From there, you start to see more damage. Cinnamon Bay is the next beach, and it sustained considerable damage. The campground remains closed, and just like Caneel, pretty much nothing has happened there to clean it up. The National Park cleaned up the entrance and exit areas at Cinnamon Bay, as well as the parking areas. They also cleared a path to the beach, and cleaned up the beach too. (It is not the National park’s responsibility to clean up the campground area.) The beach itself at Cinnamon looks great, but the walk getting there is quite sad. The eco tents that were installed last year are covered with trees, and the stucco (looks like concrete) little cottages are all severely damaged and will need to be torn down. The California company that runs the campground has told us that it wants to reopen, but we have no idea when that will actually occur. Lastly, the archeology lab on the beach was destroyed during Irma. Only its back wall remains. The positive: It makes for a beautiful pic. We’ve been told that Friends of the Park are planning to rebuild a new lab once the funds are raised. We will keep you all posted on this. Oh and there are very clean portable toilets here too.

Your next main stop along North Shore Road is the Maho and Francis bays overlook. This is an interesting stop. If you look toward the Maho area, it’s pretty sad. You can see that our pavilions are gone, that the road washed out and that many of the trees died during the storm. But if you look to your left, you see a beautiful hillside over at Mary Point. Whistling Cay looks great too, and the tiny ruin is still intact facing the bays.

Taking the initial turn over at Maho is like a punch in the gut the first time you see it. I am not trying to scare anyone here, but that’s our reality. The once heavily wooded area that greeted you at Maho is now just a mess of downed trees. (Full disclaimer: Maho is my absolute favorite place on St. John. It was before the storms and it continues to be today. Yes, it is completely different but it is still beautiful to me.) As I mentioned, we lost our pavilions and buildings on the western side of the beach. Only the toilet survived and that building is open. Further down the beach, orange barriers line the beachside of the road, marking the area where the road washed out. This section is currently one lane only. I like to stop further down the beach to gaze out at the water. As long as you can look past the downed trees and tree debris that lines several areas of the beach, you can see how beautiful a beach this continues to be. And there are so many turtles! Yes, they took off briefly after the storm (perhaps they needed a vacation like many of us did), but they are back, and there are so many of them! I often see them from the Jeep when I stop during my News of St. John island Tours. I love seeing them pop their little heads up when they go for a breath of air. But moving on… The parking lot on the east side of the beach is closed as we told you all last week. This should be closed for about two months while the National Park works on that area. We will keep you all posted on that. Lastly, the little yellow on the house at the bend is still there and pretty much looks exactly as it did pre-storm.

From there we cruise of the one-way and over to the Francis and Annaberg areas. Along the way, you can see the gravel road that was cut in on your left that leads to a home that was being built prior to the storms. The road looks like it washed out a bit, although it still remains. I haven’t seen any activity in this area over the last few months.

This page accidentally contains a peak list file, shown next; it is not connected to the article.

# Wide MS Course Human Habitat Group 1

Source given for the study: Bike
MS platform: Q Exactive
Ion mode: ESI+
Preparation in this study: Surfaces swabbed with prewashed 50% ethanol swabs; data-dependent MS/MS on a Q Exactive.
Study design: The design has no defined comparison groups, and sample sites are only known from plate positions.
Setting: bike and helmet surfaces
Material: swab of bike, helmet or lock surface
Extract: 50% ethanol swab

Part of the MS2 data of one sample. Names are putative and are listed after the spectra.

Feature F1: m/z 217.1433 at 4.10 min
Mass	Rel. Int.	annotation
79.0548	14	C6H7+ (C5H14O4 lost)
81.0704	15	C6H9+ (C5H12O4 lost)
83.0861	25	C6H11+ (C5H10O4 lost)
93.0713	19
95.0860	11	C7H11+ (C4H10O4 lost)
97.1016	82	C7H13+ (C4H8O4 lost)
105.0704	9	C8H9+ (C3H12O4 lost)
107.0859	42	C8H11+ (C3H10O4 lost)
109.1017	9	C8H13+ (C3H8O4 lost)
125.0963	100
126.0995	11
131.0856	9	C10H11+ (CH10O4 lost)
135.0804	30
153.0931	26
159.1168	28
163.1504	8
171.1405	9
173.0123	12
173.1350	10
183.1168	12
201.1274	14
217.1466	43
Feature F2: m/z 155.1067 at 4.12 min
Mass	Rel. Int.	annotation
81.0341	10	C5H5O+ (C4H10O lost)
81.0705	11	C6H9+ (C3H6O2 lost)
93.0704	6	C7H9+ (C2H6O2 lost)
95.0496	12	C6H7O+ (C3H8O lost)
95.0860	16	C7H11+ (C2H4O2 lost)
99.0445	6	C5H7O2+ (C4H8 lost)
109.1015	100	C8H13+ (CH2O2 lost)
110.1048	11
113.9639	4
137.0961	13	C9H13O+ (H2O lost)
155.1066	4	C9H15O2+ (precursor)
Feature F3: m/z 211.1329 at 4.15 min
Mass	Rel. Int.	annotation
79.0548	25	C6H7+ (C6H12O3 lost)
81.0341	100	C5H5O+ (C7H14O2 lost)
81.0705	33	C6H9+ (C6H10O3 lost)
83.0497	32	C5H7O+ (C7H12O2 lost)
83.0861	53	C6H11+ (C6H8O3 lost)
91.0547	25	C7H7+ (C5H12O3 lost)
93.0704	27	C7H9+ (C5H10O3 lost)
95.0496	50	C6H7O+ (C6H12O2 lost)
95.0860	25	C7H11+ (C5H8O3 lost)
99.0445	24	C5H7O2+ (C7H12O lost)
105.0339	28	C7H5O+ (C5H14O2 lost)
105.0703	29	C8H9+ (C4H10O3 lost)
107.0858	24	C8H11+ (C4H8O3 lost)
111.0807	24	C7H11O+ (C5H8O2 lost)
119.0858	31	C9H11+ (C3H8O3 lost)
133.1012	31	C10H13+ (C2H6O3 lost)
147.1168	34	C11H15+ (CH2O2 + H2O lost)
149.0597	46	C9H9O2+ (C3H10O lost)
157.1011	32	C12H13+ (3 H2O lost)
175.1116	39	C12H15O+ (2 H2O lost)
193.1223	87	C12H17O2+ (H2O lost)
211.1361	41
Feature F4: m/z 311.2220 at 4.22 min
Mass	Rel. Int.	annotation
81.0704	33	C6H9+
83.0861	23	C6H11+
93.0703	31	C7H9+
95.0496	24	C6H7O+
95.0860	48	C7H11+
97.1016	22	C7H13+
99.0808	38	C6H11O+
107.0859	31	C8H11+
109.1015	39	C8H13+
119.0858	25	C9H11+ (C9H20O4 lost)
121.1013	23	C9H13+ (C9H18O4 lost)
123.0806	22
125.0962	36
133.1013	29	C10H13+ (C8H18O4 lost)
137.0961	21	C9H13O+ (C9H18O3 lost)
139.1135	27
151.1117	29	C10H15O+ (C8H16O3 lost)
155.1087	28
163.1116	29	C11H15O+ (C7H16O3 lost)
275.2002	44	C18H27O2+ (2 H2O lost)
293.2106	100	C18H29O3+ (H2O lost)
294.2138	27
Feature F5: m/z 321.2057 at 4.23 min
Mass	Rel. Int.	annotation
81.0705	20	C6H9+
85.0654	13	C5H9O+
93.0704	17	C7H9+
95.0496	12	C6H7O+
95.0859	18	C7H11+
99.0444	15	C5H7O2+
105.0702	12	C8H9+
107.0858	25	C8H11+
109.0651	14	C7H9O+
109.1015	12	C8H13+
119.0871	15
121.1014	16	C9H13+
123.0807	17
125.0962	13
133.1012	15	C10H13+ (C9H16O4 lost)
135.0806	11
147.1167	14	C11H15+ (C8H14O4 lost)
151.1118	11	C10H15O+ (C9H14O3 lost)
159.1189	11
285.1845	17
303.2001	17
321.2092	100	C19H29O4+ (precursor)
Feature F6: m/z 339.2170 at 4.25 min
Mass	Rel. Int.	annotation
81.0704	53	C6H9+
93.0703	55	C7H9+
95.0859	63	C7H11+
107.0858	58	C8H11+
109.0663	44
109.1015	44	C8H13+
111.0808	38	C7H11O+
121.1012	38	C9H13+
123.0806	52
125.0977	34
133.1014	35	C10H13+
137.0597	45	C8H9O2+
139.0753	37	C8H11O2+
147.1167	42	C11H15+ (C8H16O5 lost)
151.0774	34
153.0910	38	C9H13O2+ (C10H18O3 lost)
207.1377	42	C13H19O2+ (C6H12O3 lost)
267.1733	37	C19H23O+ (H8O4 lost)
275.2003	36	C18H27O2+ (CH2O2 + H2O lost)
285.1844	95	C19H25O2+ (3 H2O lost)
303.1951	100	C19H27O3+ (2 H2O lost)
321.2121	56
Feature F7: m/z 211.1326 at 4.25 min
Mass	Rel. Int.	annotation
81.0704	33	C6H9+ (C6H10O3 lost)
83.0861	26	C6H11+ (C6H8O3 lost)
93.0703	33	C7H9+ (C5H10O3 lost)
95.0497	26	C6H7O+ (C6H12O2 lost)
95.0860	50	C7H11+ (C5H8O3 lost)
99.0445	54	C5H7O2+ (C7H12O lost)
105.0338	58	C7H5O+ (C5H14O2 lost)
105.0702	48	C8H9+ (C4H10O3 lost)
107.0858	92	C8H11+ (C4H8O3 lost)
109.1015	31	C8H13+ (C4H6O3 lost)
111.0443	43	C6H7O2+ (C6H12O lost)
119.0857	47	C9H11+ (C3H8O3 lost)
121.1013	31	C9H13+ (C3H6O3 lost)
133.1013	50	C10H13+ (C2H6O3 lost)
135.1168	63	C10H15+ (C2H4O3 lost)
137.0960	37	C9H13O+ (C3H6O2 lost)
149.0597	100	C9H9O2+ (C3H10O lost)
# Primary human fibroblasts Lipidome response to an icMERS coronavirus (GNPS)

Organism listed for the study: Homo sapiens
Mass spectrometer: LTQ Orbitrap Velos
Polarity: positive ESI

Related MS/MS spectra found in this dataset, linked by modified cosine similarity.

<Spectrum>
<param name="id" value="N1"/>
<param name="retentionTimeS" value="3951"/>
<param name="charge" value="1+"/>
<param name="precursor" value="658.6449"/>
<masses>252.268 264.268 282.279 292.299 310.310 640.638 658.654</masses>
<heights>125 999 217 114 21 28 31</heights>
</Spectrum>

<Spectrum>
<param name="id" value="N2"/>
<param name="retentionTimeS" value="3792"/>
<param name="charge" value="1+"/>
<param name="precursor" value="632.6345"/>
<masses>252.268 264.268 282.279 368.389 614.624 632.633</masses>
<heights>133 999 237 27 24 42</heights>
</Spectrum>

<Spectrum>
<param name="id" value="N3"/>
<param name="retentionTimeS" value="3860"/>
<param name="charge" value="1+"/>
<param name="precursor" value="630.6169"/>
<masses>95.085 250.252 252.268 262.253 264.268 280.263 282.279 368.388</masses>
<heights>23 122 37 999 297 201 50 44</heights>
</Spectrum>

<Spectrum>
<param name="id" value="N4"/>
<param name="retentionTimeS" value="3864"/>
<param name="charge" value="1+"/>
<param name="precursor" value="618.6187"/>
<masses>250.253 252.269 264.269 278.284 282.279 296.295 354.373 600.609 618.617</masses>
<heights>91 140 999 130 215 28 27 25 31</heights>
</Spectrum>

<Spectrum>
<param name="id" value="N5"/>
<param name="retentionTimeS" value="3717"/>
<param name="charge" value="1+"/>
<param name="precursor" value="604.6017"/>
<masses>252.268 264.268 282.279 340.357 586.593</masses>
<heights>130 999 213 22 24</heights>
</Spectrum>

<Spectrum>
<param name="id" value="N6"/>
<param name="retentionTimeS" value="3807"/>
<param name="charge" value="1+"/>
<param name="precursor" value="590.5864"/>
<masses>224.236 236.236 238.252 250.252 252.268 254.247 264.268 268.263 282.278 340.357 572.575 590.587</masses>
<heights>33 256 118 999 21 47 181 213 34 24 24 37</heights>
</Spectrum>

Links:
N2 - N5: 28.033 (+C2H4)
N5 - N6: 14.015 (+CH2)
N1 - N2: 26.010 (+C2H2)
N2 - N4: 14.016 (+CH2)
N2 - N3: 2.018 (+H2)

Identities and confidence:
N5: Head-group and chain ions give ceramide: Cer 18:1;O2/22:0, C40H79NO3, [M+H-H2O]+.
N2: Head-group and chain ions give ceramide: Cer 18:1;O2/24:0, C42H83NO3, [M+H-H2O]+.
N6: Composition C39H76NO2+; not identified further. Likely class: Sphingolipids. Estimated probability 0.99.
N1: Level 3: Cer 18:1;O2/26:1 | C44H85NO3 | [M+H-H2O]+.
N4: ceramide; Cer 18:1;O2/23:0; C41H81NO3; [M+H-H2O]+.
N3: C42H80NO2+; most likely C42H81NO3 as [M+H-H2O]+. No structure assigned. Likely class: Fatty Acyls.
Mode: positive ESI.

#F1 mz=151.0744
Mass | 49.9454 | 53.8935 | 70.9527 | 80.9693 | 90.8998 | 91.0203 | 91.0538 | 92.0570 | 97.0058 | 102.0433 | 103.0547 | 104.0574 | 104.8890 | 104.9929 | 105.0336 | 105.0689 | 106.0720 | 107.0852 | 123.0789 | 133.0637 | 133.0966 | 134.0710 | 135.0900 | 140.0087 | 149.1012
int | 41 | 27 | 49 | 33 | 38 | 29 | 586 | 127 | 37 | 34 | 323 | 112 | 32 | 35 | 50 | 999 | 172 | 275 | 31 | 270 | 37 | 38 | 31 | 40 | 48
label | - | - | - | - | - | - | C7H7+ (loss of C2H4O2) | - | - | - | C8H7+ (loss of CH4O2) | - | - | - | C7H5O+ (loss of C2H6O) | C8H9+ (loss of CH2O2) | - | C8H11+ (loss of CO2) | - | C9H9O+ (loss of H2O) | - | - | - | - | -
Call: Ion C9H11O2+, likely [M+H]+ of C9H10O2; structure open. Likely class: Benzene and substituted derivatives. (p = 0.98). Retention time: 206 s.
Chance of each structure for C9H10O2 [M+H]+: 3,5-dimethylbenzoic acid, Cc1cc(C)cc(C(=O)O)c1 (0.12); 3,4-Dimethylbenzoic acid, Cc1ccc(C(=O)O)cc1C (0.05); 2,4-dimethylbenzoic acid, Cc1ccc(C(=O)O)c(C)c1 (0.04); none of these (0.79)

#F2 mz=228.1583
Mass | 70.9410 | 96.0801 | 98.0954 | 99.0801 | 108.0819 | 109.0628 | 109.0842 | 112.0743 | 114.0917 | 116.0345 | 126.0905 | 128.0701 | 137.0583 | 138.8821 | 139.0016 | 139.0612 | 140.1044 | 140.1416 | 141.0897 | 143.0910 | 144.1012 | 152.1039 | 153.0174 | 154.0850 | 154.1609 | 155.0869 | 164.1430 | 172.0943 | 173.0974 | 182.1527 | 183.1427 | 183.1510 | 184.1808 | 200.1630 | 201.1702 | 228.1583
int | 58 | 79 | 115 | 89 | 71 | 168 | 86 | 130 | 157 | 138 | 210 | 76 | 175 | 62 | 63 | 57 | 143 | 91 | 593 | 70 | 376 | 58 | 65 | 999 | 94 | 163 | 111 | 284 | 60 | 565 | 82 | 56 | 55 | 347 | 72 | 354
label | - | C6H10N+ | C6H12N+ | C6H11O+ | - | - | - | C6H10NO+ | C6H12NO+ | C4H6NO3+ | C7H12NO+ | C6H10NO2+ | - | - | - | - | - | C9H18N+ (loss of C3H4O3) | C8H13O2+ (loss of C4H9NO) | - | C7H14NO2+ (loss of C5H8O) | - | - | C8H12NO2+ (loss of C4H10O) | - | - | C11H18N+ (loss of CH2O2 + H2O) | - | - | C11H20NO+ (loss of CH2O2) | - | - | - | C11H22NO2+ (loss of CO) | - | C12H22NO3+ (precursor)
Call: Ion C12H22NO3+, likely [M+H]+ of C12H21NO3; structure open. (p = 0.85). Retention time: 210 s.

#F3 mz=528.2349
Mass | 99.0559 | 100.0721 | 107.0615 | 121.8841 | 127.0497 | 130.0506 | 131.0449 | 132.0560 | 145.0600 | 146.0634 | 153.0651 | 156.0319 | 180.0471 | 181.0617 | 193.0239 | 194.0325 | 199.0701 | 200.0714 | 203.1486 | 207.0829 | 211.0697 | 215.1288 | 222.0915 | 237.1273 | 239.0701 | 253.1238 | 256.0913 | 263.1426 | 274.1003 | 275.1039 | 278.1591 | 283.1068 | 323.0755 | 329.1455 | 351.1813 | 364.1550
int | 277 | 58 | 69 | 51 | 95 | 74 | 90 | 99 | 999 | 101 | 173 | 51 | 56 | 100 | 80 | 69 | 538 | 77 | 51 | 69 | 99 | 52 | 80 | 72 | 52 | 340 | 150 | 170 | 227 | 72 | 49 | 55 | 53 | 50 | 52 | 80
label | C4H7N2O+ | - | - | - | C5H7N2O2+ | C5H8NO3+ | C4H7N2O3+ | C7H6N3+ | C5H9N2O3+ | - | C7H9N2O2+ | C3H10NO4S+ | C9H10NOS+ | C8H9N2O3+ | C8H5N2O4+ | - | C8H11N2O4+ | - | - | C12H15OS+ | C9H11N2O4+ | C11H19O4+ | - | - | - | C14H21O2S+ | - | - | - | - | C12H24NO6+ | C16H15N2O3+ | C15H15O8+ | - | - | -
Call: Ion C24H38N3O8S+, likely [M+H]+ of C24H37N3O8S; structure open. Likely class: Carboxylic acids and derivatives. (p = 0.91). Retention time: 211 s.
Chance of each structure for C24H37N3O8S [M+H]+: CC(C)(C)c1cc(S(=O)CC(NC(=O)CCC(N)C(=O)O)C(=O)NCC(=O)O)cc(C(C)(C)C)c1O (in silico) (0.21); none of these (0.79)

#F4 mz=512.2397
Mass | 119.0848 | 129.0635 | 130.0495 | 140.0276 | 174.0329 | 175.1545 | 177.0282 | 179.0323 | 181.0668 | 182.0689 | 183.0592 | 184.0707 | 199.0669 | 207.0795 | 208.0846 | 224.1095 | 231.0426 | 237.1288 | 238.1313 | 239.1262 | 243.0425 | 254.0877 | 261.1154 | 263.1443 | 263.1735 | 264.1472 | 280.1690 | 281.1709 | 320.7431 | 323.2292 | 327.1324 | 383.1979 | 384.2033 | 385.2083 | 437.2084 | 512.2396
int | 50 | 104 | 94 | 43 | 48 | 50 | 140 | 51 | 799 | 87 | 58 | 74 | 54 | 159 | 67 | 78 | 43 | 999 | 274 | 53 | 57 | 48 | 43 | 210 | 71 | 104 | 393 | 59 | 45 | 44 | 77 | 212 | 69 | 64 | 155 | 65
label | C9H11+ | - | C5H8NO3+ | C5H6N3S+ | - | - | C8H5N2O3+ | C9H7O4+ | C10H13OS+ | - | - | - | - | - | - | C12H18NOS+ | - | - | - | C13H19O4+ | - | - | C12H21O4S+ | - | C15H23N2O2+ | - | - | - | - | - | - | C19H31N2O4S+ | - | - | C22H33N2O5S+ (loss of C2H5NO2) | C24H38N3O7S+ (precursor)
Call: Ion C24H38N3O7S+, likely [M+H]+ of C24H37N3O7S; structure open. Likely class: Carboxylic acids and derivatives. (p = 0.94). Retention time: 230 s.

Now we’re at the intersection where you can take a right to Annaberg or a left to Francis. This is a very sad area in my opinion. The mangroves on the right look dead. They took quite a hit. The canopy of trees you drove under while en route to Annaberg is no longer. This area hurts. I have to be brutally honest about that. But on the bright side, the view out toward Tortola across from the Annaberg parking lot is still as beautiful as ever. There’s just something special about the colors over there. There are, however, a few destroyed boats in that area which is sad. But again, looking at the bright side, Annaberg itself looks great! There was a bit of crumbling, particularly at the boiling room, but the National park has secured the area and visitors are welcome. The views at Annaberg are some of the best on island in my opinion.

So now let’s head back down the road and over to Francis. The road leading to Francis looks great, as does Mary Creek on your right. The dirt road down to Francis doesn’t look that bad either, although there are some pretty good size potholes that have formed over the past month or so. Francis itself lost nearly all its shade, but the beach still looks fabulous. I do suggest you bring an umbrella when visiting this beach because the sun gets very hot. Some crafty visitors have constructed little huts (think Survivor-like) out of driftwood and branches, so if you are lucky, you can grab a spot near one of them and fling your towel over the top for some shade. I’ve seen turtles and rays at Francis too over the past month. I’ve also heard that one of the grills is now in the water … makes for a new snorkeling spot I guess. (Trying to see the positive here!!) But again, Francis looks great and I think you should all check it out on your next visit.

Wow, we covered a lot today and my fingers are starting to hurt – lol. I think I am going to leave it right here for now. Stay tuned for our next installment when we head over to Coral Bay and perhaps the East End or Salt Pond area. As always, thanks everyone for reading!!

They’re Back! And I’m So Excited!!

Seadream anchored off of Cruz Bay Sunday morning.

Seadream anchored off of Cruz Bay Sunday morning.

Hello everyone and happy Sunday! I woke up to such a wonderful sight out my window this morning … a cruise ship! Anchored off Cruz Bay!! They’re back!!! Woohoo!!!!

You may be wondering why I’m so excited about a cruise ship. Well today’s visit by Seadream is the very first cruise ship that has visited St. John since the hurricanes. This is one more step toward normalcy for those of us living on St. John. And some normalcy is a big deal these days. :)

Today’s vessel, Seadream 1, holds just 112 passengers. It’s typically for Seadream to visit us during the winter months, anchoring off Cruz Bay. Because as you most likely know, we do not have a large dock on St. John. Therefore we can only accommodate the smaller cruise ships, which anchor offshore in Cruz Bay. They then tender their passengers to shore.

Seadream was first supposed to visit back in November. They had several visits planned but all were rerouted after the hurricane. It looks like they’re going to come back a few more times this season with scheduled stops on February 18th, February 25th and March 11th. (You can check out the entire cruise ship schedule on

Now let’s hope those passengers head onshore and support our economy. Have a wonderful day everyone!